School must cough up $24,000 for hair bill

LUCAN BATTISON: The teenager won his court case and now his school must cover some of his legal costs.
LUCAN BATTISON: The teenager won his court case and now his school must cover some of his legal costs.

A Hastings school which lost a High Court battle over suspending a student for refusing to cut his hair has been ordered to pay more than $24,000 in costs.

Last month Justice David Collins ruled in favour of 16-year-old St John's College student Lucan Battison, who successfully fought to keep his locks after being suspended.

Lucan was kicked out of college on May 22 after ignoring requests from the school to cut his hair, which the school said failed to meet its requirements of "off the collar and out of the eyes".

He offered to tie it back in a bun, but that was not acceptable to the school.

Collins ruled the suspension was unlawful, as was the hair rule set out by the school.

Yesterday Lucan's dad, Troy, said the sooner things were all sorted the better.

"We're just ready to move on and have everything done and dusted."

He said Lucan had been busy at school catching up on work and his teachers had been giving him a hand to get up to speed.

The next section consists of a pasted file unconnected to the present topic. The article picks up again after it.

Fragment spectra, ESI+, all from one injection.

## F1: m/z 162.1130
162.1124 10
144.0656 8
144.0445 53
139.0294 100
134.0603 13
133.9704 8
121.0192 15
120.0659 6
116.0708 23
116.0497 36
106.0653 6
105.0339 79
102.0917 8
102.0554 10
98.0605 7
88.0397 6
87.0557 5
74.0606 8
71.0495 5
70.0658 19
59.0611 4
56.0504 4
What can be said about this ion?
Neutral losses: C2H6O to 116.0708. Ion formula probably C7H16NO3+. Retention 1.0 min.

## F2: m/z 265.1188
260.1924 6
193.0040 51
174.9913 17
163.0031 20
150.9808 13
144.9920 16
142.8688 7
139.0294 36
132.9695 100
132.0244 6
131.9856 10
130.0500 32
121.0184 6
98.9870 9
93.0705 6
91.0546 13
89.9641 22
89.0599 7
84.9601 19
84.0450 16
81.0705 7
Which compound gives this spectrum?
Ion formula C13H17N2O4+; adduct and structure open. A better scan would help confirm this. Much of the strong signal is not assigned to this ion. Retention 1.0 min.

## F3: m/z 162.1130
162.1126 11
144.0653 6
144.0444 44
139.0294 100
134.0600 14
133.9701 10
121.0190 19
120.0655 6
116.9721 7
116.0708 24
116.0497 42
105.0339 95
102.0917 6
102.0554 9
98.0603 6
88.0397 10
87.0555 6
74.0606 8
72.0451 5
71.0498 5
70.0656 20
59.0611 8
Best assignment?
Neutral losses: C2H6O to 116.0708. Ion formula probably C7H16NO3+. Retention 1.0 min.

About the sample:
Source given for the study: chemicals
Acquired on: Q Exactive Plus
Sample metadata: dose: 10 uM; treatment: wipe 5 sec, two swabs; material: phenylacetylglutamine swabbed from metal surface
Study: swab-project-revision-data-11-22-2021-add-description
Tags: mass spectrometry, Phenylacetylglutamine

The Battisons' lawyer, Jol Bates, said costs of $24,159 had been awarded, which were a contribution towards the family's legal expenses - about two-thirds of actual costs. The appeal period of 20 working days did not close until July 25, so there was still a chance the school could fight the costs, he said.

The school and its board of trustees could not be contacted for comment yesterday but its lawyer, Richard Harrison, said the total costs were not "out of the ordinary".

"This isn't a situation either party wanted . . . the school just wants to get back to normal keep things running smoothly," he said.

The Ministry of Education provides a school's funding, including legal expenses, within the school's operational funding.

Head of sector enablement and support Katrina Casey said if a school requested financial assistance "over and above their operational funding", the ministry would look at its financial situation and any impact it might have on students.

"If we found the school was in serious financial difficulty, financial assistance may be offered."

School Trustees Association president Lorraine Kerr said the school's budget would have been set in November last year but the board would have some strategy in place.

It may be a case of "rejigging the budget or a contingency plan", she said.

"The board wouldn't have gone into something like this without a strategy in place."

Secondary Principals' Association president Tom Parsons said the school would have considered the impact and cost of losing the case before it went to court.

"They may even have insurance under personal grievance or something similar, although in those cases insurance companies would recommend settling outside of court because it's usually cheaper," he said.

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